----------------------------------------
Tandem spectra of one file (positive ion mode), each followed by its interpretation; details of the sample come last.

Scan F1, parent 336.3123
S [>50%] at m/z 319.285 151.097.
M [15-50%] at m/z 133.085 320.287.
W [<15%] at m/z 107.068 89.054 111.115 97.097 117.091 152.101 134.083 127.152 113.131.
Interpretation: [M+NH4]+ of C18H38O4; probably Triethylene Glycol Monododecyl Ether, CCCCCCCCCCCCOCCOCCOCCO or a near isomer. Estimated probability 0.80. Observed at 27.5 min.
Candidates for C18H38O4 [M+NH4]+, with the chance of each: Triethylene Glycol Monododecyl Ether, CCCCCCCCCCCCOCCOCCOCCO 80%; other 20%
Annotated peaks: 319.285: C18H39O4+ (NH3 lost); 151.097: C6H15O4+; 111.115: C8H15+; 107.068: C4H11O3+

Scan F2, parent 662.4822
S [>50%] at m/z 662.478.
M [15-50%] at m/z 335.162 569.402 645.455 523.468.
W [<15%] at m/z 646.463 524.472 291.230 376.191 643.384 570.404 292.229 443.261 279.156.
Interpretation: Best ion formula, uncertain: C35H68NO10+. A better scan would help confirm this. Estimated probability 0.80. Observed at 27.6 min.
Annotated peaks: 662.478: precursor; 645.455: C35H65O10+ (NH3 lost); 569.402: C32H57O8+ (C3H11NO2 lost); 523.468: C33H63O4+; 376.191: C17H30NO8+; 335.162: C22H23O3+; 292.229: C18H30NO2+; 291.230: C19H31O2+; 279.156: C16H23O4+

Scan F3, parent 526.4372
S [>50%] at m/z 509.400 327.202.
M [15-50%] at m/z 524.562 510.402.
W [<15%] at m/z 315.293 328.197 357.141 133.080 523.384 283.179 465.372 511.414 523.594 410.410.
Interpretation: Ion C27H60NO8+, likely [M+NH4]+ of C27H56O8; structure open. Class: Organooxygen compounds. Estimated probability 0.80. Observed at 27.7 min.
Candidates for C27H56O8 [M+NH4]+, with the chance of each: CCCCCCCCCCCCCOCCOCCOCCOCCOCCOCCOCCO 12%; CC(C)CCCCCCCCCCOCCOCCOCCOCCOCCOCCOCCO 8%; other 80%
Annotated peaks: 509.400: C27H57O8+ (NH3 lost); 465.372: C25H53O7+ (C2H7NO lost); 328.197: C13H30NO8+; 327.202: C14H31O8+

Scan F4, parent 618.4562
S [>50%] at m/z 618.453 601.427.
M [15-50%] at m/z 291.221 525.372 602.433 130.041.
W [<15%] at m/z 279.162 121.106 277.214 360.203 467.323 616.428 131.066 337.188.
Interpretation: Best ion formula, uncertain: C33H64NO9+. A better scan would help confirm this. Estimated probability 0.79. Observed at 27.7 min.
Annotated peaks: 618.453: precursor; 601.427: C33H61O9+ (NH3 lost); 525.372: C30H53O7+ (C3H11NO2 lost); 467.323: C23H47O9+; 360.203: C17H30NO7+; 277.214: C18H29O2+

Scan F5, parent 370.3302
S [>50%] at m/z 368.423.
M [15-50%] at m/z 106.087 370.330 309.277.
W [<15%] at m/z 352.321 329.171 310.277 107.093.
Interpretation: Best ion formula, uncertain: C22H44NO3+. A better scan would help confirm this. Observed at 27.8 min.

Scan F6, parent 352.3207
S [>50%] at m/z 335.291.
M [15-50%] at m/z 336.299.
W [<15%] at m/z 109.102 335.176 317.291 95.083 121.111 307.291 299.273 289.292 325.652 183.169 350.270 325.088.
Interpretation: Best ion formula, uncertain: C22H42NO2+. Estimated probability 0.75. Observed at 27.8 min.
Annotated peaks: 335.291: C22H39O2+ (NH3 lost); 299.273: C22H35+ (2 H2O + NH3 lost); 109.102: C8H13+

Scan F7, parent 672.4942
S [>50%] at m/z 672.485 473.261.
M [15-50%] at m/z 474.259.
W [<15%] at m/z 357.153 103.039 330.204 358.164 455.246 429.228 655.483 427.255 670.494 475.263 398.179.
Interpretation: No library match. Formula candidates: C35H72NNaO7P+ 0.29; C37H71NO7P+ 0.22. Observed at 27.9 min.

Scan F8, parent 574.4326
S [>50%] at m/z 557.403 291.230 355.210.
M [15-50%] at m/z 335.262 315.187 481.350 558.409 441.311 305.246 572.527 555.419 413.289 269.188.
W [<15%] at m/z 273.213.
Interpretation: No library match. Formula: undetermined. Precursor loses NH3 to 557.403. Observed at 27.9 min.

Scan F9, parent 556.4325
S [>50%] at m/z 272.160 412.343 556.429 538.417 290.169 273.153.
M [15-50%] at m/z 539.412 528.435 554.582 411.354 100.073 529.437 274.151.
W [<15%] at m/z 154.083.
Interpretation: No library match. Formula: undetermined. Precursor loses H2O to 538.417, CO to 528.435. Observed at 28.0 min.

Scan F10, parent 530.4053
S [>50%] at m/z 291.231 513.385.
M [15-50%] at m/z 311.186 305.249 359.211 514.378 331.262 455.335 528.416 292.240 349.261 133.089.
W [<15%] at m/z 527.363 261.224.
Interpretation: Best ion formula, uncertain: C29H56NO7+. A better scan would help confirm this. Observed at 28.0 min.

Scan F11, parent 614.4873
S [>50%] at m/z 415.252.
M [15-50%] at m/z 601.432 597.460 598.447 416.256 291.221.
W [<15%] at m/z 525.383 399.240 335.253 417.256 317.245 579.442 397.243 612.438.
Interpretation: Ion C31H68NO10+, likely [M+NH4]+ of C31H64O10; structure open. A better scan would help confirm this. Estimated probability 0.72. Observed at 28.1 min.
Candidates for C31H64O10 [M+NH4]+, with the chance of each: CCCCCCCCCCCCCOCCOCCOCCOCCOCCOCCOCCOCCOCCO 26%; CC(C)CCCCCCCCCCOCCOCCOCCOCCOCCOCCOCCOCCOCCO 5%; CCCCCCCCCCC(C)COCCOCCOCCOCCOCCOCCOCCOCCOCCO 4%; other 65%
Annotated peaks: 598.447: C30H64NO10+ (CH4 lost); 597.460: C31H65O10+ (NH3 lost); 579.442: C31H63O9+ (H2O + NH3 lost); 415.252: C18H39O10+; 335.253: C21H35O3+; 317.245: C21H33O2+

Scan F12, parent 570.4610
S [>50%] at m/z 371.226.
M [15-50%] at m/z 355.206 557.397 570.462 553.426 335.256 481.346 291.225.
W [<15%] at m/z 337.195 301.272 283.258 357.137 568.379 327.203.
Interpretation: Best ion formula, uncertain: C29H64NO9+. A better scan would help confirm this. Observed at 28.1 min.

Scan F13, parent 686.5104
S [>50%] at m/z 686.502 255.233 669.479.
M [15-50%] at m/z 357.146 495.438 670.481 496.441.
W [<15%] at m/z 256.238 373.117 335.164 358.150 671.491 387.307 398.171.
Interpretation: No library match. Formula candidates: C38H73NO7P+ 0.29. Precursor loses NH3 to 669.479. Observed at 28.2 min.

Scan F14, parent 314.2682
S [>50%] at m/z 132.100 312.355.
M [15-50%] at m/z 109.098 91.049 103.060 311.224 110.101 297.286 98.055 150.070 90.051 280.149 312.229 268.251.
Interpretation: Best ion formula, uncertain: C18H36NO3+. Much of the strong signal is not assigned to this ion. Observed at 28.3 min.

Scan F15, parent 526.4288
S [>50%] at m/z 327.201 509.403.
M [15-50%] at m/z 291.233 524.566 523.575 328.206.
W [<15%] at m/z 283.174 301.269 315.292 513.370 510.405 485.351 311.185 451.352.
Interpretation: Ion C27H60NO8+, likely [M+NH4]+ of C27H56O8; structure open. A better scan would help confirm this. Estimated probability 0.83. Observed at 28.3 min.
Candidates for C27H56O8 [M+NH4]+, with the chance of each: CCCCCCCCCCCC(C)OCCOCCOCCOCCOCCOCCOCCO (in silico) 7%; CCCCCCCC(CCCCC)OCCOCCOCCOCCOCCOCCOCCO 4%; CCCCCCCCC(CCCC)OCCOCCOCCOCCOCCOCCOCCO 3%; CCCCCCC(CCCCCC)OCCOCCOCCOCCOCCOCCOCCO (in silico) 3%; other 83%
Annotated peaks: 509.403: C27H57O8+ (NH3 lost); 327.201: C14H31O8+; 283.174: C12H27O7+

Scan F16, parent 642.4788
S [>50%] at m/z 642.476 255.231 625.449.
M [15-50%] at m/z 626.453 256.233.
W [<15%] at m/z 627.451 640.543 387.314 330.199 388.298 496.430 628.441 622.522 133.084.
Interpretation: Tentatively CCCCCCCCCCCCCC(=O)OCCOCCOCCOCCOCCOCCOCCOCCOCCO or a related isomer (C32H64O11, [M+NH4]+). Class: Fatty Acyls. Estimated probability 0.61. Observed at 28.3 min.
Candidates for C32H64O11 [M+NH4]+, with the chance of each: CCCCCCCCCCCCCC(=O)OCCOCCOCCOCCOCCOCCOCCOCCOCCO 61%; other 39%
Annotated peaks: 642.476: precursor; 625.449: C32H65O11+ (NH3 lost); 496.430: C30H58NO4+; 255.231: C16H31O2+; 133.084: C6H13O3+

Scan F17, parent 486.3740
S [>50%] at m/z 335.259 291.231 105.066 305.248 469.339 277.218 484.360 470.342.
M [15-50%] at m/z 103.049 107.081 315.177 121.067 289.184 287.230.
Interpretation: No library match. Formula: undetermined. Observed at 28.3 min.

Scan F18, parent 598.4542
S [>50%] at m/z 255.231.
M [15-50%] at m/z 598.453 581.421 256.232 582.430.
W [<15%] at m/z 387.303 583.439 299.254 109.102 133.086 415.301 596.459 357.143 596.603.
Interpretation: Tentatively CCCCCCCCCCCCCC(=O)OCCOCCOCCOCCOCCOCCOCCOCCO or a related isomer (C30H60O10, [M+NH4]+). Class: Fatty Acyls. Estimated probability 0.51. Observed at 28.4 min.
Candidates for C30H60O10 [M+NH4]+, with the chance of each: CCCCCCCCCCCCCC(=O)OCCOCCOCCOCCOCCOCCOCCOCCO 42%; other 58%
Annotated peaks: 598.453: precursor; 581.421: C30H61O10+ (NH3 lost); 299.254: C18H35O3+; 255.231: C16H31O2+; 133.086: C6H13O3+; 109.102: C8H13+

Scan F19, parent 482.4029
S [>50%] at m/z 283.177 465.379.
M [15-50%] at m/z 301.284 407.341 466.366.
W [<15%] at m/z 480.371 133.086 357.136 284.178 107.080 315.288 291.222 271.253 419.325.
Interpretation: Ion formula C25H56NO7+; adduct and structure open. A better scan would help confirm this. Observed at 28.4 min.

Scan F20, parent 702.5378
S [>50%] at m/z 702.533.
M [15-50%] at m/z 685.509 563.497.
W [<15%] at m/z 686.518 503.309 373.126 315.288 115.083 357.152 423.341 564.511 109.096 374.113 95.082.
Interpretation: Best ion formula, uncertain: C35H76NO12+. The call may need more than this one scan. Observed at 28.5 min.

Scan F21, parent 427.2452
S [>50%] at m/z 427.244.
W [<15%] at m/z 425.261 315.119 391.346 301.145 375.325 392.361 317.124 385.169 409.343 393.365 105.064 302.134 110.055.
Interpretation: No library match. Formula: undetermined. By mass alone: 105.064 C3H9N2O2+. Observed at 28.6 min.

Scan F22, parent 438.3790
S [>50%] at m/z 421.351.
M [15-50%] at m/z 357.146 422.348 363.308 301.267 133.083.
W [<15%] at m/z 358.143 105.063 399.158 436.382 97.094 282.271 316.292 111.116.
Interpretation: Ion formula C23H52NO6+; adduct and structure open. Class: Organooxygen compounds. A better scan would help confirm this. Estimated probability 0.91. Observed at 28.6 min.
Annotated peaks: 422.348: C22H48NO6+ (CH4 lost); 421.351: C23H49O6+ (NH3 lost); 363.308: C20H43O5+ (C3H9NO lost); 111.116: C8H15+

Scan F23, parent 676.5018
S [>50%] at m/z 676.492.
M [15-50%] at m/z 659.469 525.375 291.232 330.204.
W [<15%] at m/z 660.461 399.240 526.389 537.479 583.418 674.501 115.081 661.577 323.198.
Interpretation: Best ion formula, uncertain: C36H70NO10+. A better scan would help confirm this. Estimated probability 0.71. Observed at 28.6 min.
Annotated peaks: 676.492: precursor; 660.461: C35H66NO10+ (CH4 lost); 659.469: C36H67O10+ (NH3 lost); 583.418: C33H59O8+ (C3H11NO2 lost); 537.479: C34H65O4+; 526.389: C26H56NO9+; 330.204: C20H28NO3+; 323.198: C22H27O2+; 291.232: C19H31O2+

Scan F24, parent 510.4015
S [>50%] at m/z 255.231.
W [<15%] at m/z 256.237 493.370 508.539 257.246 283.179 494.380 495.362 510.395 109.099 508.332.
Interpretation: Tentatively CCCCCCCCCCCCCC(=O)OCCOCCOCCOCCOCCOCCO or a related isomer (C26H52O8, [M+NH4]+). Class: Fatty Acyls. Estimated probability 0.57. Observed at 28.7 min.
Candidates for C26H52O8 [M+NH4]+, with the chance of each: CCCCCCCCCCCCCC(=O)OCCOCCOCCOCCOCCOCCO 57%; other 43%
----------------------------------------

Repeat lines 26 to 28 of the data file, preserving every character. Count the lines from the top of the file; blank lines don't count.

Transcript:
Interpretation: Best ion formula, uncertain: C33H64NO9+. A better scan would help confirm this. Estimated probability 0.79. Observed at 27.7 min.
Annotated peaks: 618.453: precursor; 601.427: C33H61O9+ (NH3 lost); 525.372: C30H53O7+ (C3H11NO2 lost); 467.323: C23H47O9+; 360.203: C17H30NO7+; 277.214: C18H29O2+

Scan F5, parent 370.3302